Detainees Given Trial Rights; Ruling Affects Prisoners at Guantanamo, Cuba
Byline: Tom Ramstack, THE WASHINGTON TIMES
Federal judges in the District could order some detainees to be released from the U.S. military prison at Guantanamo Bay, Cuba, after weighing security concerns and the evidence against them, according to a Supreme Court ruling released Thursday.
In a 5-4 decision that marked the court's third reproach of the Bush administration's treatment of terrorism suspects, the court ruled that the detainees - some of whom have been imprisoned for six years without charges being brought against them - are entitled to have their cases heard in federal courts.
"The laws and Constitution are designed to survive, and remain in force, in extraordinary times," said Justice Anthony M. Kennedy, writing for the court's majority.
In dissent, Chief Justice John G. Roberts Jr. said the ruling "strikes down as inadequate the most generous set of procedural protections ever af forded aliens detained by this country as enemy combatants."
Legal experts said the court's ruling redefines the rights of military detainees.
Their cases will be heard in U.S. District Court for the District of Columbia, according to Royce C. Lamberth, the court's chief judge.
President Bush, who was traveling in Europe Thursday, said he disagreed with the court's ruling but would abide by it. "It was a deeply divided court, and I strongly agree with those who dissented," he said.
Mr. Bush said his administration would study the ruling and consider new legislation to mitigate the ruling's effects.
"We'll do this with this in mind - to determine whether or not additional legislation might be appropriate so we can safely say to the American people, 'We're doing everything we can to protect you,'[TFI]" the president said.
After the Supreme Court issued two earlier rulings that rebuked the administration's handling of detainees, Congress changed the law to allow the detentions to continue without trials.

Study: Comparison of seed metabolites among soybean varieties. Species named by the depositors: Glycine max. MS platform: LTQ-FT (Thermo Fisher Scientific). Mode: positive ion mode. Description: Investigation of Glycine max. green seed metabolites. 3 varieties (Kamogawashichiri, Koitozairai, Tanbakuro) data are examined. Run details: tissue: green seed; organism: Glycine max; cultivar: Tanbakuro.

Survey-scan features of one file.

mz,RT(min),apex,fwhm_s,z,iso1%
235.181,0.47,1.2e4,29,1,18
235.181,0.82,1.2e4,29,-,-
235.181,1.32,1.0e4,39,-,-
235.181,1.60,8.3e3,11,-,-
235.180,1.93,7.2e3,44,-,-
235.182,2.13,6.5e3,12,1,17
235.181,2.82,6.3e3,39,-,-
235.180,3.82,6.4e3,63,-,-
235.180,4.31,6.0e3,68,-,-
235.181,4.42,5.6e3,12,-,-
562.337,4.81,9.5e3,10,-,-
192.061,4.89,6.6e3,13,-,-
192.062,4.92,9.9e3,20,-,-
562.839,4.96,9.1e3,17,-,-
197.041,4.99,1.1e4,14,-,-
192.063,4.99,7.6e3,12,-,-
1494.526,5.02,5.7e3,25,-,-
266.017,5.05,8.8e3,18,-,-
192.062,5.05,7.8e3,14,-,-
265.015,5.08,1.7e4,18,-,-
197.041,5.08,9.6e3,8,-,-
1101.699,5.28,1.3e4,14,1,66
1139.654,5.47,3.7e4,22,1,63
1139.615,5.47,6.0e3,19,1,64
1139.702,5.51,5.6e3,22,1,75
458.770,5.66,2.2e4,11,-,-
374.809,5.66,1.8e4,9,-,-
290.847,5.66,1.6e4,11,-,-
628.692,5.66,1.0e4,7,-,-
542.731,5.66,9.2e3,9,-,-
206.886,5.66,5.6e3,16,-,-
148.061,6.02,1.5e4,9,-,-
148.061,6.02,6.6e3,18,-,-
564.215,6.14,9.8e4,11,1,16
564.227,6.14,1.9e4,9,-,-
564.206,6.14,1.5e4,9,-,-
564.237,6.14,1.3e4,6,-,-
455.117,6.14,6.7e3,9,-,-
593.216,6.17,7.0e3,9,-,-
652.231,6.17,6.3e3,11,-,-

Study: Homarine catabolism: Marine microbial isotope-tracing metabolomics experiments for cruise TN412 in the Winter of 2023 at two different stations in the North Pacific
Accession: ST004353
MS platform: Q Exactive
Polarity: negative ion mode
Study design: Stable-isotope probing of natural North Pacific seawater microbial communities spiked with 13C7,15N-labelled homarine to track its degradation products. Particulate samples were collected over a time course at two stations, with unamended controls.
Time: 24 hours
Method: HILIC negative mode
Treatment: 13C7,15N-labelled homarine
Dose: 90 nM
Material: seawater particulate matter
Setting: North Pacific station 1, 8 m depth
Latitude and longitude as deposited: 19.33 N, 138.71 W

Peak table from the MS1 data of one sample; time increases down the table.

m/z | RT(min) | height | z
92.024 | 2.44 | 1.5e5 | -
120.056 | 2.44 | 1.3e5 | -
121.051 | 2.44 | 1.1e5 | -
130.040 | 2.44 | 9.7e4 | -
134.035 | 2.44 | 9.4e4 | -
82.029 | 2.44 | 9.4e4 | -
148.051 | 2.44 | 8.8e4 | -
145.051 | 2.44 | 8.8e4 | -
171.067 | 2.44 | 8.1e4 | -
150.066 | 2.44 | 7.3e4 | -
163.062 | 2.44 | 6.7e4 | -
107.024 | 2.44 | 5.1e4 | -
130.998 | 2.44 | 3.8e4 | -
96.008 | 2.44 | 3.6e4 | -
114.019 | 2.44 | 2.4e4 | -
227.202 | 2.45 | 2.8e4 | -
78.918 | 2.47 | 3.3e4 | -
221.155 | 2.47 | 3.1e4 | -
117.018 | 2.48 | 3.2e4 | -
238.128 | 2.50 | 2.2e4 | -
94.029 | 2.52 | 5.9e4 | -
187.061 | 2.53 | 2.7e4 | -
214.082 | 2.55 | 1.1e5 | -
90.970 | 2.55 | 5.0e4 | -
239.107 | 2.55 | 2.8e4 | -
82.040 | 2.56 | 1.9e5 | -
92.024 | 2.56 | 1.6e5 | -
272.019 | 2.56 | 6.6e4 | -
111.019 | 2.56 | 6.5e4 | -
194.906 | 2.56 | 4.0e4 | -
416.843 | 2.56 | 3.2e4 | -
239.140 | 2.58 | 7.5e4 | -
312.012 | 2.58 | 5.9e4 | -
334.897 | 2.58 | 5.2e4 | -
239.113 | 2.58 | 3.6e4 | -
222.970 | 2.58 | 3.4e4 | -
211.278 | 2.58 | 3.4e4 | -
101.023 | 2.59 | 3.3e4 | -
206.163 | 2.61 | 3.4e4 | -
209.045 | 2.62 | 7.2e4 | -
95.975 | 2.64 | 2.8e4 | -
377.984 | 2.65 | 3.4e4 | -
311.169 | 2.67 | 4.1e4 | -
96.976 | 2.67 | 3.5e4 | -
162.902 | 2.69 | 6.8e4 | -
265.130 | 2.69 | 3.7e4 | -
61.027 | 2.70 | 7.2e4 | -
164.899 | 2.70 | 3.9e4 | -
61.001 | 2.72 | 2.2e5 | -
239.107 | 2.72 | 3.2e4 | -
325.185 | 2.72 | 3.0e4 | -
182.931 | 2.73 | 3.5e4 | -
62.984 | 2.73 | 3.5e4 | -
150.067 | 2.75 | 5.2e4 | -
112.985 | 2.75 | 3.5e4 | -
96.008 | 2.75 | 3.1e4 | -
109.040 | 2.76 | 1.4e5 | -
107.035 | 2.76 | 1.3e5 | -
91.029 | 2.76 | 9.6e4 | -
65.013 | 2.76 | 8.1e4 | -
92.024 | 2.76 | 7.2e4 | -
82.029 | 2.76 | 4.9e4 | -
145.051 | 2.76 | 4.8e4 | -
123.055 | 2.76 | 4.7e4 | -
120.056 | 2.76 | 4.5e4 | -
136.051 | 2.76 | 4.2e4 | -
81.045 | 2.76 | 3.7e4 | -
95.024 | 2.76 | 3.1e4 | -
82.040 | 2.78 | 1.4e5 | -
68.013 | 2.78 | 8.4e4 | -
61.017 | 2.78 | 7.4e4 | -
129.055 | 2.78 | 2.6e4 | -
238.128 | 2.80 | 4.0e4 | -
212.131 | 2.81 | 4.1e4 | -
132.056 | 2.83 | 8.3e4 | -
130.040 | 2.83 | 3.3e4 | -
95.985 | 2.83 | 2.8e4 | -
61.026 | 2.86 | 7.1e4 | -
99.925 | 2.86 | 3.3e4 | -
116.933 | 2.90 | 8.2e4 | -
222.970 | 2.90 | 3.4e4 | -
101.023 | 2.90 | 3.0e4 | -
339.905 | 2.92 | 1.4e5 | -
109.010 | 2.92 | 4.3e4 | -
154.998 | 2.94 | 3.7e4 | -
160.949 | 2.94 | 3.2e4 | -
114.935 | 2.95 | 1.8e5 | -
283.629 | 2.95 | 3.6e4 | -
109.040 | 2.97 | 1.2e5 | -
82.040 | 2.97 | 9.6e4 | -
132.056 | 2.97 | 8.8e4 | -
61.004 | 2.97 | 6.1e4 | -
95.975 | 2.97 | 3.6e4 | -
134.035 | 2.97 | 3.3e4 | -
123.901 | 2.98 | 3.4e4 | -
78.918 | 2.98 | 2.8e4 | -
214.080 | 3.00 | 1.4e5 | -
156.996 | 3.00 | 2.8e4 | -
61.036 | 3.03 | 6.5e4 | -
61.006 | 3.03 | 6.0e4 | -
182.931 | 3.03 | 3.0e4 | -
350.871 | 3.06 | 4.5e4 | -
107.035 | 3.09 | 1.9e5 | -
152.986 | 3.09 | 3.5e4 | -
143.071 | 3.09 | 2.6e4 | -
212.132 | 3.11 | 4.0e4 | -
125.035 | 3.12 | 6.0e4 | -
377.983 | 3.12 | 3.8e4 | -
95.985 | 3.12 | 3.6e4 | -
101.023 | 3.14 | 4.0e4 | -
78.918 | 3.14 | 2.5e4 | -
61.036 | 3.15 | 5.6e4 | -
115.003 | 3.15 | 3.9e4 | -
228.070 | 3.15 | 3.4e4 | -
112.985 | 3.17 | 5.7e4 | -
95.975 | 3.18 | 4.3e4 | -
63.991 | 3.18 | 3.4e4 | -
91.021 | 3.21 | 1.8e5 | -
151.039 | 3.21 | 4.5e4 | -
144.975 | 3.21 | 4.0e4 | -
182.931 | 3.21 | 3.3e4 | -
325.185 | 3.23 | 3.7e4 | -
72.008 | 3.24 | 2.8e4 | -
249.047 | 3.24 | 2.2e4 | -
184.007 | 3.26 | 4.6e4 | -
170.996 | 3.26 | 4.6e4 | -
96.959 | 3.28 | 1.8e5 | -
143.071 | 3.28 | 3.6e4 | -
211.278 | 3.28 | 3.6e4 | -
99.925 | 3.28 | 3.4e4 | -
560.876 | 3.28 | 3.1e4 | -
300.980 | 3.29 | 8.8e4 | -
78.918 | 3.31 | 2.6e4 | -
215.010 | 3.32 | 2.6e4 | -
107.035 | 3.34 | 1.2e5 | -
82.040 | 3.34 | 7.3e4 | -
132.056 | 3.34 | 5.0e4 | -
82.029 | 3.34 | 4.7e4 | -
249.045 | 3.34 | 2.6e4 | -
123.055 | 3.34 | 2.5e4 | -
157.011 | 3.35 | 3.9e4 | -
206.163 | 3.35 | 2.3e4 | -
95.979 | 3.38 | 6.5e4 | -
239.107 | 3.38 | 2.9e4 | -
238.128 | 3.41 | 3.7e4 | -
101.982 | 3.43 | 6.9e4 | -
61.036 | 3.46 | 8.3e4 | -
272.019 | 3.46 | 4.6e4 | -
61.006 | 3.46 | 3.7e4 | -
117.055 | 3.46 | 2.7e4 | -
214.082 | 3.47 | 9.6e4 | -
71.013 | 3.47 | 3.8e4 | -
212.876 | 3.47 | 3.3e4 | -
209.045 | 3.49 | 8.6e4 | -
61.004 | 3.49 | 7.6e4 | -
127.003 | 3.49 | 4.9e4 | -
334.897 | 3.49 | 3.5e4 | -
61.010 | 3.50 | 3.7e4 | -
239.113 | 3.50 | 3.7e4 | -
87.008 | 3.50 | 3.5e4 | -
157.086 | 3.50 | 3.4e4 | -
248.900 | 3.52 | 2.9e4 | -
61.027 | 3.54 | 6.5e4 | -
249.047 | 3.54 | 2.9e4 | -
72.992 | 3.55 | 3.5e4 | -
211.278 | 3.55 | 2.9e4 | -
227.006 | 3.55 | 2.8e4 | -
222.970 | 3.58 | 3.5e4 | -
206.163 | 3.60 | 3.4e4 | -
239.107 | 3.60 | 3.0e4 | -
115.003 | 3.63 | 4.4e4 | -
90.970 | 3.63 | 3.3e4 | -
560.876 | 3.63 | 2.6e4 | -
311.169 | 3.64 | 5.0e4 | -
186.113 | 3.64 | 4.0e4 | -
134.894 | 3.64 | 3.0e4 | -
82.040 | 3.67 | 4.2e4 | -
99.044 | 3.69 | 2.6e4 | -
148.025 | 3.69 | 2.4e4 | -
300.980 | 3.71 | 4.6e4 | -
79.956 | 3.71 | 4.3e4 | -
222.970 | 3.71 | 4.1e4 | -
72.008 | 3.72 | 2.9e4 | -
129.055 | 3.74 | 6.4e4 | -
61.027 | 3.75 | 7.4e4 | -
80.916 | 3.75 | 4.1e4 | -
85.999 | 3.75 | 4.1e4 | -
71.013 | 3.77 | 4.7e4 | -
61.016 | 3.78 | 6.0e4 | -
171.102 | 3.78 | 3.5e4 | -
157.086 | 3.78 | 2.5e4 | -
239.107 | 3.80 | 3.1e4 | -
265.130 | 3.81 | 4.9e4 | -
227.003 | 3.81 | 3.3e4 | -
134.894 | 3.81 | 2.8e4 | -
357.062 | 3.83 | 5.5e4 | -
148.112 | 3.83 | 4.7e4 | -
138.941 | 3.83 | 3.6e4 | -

The court's ruling restored the detainees' rights under habeas corpus, a centuries-old right that allows people to challenge their imprisonment. But the ruling itself doesn't allow for them to be released immediately.
Additionally , the ruling cast doubt on whether the military tribunals set up to try the detainees will proceed. Currently, 19 detainees, including Khalid Sheikh Mohammed and four others accused of plotting the Sept. 11 , attacks, are facing trial by tribunal - and the Pentagon has said it plans to try as many as 80 detainees at Guatanamo.
"It's the first time the Supreme Court has said the Constitution protects the right" to a civilian court hearing for military detainees, said Steve Vladeck, an American University law professor who co-authored a legal brief supporting the prisoners' right to trial.
About 270 men are imprisoned at the Guantanamo Bay Naval Base in Cuba after having been classified as enemy combatants and held on suspicion of links to al Qaeda and the Taliban.
Much of the evidence the government used to justify the detentions has been kept secret for national security reasons, and the ruling could force the government to reveal some of the information, said Orin Kerr, a George Washington University Law School professor who testified before the Senate last year on constitutional rights of detainees. …